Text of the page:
Leadership Lessons I’ve Learned from The Salvation Army’s Jim Knaggs
My friend Jim Knaggs is retiring from a long leadership career in The Salvation Army. He finishes his work as the Commissioner for the Western Territory of the United States, and certainly as one of the most respected leaders in this remarkable global organization. I’ve had the opportunity to work with Jim for the last few years as we created The Salvation Army Vision Network – the first “digital street corner” for an organization that was founded by preaching to people on the street corners in London, England. Jim has remarkable vision, and knew The Salvation Army needed to have a voice in the digital world, and I was thrilled to partner in that task.
During that time, I’ve been in numerous meetings with Jim, and watched him lead his team. I’ve also had the opportunity to spend an enormous amount of time behind the scenes, brainstorming, developing ideas, and watching him work. As a result, here’s a list of leadership principles I’ve learned over the years from Jim Knaggs:
1. He doesn’t micromanage, he gives people plenty of rope. Jim gives his team enormous latitude when it comes to ideas and execution. As a result, he allows them to push the boundaries – or use that rope to hang themselves. I’ve seen him reward his team, and I’ve seen him dismiss employees. But in every case, he gave them freedom to chart their own course and it was their own choices that determined the outcome.
2. He is a quiet leader. I’ve been in plenty of situations with Jim where I might have blown my stack, but Jim quietly deals with the issue. He never gets in anyone’s face, doesn’t get emotional, and keeps an even keel. Definitely a plus when situations get intense.
3. He doesn’t take credit. He helps his team set the stage for success, and then allows them to take credit for their victories.
4. He’s not afraid to make decisions. A leader should listen to his or her team, do the research, and get all the information possible, but at some point, they have to make a decision.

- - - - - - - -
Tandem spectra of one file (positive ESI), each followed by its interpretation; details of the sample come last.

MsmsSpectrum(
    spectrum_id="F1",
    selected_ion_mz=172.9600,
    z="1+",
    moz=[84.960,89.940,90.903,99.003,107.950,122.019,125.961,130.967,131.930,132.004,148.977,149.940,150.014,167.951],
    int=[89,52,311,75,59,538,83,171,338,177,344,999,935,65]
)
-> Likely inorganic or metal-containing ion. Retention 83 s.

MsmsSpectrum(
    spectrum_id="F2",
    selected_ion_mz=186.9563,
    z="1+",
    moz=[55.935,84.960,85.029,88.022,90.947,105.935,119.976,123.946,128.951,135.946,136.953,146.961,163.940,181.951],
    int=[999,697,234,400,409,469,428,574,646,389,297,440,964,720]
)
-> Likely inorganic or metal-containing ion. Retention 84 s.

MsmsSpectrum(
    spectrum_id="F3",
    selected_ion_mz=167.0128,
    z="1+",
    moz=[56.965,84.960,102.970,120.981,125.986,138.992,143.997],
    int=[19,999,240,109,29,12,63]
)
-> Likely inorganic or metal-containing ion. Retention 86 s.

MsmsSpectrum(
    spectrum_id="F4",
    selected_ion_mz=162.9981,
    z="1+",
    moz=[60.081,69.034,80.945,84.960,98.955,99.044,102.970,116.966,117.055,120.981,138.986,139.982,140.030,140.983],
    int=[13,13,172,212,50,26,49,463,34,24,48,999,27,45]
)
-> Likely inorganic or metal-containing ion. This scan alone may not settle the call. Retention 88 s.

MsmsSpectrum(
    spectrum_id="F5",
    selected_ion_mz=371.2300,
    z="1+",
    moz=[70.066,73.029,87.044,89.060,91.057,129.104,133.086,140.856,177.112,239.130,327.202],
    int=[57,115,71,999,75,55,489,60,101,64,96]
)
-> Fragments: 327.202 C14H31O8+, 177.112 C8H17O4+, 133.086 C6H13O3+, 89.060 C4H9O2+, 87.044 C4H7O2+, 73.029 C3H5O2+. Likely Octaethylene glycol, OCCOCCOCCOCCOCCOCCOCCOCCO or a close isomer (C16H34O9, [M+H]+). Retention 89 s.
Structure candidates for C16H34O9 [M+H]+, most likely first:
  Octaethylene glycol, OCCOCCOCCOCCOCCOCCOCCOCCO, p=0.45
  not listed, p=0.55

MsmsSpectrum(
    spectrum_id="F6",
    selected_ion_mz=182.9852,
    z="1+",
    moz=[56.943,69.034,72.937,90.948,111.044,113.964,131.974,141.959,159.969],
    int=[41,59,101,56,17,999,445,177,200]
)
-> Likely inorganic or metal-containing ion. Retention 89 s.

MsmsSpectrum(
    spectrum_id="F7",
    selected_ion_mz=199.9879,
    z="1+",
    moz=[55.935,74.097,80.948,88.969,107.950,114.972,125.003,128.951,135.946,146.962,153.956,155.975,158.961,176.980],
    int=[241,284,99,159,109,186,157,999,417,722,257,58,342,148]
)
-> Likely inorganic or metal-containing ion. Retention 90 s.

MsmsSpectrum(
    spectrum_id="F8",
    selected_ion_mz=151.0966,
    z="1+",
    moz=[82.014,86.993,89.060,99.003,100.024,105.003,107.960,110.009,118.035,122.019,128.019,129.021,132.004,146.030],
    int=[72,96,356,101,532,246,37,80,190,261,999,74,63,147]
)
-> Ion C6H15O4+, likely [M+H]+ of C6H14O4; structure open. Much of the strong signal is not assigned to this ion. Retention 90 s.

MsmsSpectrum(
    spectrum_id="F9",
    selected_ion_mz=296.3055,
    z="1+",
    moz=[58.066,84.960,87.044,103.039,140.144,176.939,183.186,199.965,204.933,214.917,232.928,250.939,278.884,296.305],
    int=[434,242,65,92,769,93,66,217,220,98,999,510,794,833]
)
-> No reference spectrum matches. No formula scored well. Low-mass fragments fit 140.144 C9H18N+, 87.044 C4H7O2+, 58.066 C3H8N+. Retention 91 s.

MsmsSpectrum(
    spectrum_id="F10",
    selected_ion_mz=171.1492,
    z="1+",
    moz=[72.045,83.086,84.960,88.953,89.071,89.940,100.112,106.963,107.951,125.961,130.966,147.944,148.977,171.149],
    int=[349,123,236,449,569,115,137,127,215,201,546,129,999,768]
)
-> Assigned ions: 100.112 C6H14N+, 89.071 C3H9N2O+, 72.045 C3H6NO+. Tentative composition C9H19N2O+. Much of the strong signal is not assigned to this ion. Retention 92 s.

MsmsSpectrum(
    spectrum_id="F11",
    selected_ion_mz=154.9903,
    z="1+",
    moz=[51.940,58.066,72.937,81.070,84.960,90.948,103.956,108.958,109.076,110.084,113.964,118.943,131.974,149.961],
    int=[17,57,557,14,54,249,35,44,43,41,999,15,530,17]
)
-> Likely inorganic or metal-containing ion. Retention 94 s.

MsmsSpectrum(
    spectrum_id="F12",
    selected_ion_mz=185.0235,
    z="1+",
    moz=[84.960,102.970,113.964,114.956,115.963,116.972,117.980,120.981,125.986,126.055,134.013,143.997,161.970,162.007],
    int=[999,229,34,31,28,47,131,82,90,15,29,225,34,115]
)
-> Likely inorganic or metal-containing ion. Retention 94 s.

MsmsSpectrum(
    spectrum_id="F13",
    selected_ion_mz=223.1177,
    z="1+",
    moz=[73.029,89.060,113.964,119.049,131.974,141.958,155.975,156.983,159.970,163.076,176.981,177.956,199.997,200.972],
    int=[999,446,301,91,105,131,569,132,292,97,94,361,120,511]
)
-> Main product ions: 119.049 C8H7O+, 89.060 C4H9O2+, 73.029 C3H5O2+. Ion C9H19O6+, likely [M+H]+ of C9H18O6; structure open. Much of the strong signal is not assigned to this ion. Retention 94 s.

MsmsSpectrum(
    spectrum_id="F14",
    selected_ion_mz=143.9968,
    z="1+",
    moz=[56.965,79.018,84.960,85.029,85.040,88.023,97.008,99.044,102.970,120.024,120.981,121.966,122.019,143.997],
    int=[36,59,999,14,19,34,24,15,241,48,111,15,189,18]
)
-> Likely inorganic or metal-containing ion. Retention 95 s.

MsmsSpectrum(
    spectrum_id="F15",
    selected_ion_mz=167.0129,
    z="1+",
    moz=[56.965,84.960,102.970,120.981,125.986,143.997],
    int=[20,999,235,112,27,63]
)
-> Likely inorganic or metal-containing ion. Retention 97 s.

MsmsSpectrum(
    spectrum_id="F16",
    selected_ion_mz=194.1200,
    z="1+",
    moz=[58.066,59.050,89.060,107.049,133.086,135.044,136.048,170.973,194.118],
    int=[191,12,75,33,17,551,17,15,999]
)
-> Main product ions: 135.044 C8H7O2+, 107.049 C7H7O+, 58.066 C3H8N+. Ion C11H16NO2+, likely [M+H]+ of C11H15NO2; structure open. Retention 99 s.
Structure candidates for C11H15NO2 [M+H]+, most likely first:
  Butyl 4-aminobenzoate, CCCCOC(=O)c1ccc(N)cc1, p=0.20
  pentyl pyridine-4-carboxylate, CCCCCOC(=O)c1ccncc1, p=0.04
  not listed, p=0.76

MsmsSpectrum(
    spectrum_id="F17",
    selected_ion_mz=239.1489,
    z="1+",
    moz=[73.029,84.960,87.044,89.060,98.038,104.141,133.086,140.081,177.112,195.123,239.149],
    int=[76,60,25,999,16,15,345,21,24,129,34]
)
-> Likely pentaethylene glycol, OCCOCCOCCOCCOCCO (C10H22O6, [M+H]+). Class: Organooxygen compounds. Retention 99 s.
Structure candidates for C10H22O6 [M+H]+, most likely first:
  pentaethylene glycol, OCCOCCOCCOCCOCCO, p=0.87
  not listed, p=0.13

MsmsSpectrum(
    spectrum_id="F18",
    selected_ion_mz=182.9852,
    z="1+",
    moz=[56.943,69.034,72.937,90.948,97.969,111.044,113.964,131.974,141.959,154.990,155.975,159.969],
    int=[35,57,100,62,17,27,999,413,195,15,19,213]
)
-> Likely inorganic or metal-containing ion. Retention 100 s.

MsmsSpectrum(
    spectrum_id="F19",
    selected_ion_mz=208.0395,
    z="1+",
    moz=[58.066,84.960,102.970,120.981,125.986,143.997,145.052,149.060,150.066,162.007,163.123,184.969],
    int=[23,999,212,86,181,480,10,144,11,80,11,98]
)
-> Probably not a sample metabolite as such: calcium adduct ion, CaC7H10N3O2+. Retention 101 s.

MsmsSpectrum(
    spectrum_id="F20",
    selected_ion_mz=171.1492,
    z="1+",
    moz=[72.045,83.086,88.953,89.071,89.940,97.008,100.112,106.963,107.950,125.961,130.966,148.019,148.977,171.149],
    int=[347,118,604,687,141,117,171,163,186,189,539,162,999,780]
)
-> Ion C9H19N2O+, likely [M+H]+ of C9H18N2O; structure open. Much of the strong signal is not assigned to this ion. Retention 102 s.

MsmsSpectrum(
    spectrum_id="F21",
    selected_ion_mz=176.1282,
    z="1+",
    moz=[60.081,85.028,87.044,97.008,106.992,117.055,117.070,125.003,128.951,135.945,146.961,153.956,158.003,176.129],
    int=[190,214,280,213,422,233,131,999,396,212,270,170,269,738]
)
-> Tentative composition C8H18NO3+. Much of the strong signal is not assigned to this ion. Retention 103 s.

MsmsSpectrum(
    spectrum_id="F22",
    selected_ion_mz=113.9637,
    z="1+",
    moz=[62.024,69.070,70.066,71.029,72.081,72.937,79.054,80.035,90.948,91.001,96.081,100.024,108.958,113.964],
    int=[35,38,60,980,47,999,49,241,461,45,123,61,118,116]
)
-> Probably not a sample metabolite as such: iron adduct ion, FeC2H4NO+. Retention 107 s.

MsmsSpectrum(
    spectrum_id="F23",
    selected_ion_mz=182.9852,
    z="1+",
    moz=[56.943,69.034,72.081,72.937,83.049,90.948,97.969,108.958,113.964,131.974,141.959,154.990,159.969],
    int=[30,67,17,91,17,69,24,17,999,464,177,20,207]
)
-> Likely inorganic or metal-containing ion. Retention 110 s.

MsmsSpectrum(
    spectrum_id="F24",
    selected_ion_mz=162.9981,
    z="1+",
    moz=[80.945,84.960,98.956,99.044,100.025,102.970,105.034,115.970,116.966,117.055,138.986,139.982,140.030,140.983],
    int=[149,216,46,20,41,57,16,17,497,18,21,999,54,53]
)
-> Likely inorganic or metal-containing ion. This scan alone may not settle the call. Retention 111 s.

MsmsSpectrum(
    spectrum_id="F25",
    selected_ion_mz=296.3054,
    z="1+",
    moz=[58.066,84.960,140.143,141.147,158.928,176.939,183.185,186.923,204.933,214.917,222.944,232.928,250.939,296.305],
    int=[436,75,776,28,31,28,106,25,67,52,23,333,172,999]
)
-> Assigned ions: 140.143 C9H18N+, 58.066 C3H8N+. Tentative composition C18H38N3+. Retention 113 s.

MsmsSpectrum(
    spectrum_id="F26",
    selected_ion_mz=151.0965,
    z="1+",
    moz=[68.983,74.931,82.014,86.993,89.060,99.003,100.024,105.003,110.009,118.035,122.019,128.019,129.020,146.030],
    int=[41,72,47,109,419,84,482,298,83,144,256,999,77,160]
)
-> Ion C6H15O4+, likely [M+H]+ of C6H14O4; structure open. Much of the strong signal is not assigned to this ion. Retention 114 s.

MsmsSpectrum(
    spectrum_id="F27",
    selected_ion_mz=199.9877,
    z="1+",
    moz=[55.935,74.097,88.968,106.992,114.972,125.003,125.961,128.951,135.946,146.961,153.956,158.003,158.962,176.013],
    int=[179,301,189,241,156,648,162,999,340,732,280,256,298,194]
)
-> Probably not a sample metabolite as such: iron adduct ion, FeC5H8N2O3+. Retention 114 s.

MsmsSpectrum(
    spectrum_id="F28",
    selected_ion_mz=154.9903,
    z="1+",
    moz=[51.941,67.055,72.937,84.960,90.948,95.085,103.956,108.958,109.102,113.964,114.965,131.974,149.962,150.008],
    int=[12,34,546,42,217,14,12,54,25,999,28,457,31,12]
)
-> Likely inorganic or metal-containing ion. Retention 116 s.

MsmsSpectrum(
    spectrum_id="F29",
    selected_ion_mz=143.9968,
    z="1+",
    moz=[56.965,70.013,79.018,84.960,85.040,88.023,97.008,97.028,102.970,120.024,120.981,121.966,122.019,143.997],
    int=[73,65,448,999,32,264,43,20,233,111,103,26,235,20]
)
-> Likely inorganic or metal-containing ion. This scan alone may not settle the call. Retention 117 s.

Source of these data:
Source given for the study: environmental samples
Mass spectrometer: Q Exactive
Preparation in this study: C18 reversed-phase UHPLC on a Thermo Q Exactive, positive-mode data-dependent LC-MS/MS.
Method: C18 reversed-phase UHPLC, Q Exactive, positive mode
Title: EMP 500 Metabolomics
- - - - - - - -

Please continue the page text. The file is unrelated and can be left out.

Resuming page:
5. He’s willing to take a risk. Jim has a real gift for seeing potential in people. I don’t know if some people have an instinct about things, but I think it’s more about having faith in people. Sometimes that faith is rewarded with remarkable results, and occasionally it’s rewarded with failure. I’ve seen both during my time with Jim, but I’ve learned that if we’re ever to break out of our boxes, our complacent thinking, and our ruts, we have to take a risk. When was the last time you really took a chance on something you believed in?
6. He’s all about outcomes. Effort is important, intentions are important, and desire is important. But Jim knows that without positive outcomes, it’s all dust in the wind. For instance, he designed a computer app so that every Sunday afternoon, he gets the results of what happened at every Salvation Army church in his territory. Attendance, programs, giving, new visitors, salvations….
7. And finally, speaking of salvations, he is totally focused on sharing Jesus with the world. In everything we do, the most important question from Jim is: “Has anyone accepted Christ as a result of this effort?” For Jim, quality matters, excellence matters, perception matters, and execution matters, but all that pales in comparison to the importance of sharing Jesus with the world. If all leaders of Christian churches, ministries, and nonprofits had that attitude, I’m convinced the world would be a different place.
Phil Cooke is a producer and media consultant to churches and ministries across the country. His latest book is “Unique: Telling Your Story in the Age of Brands and Social Media.” Find out more at www.philcooke.com.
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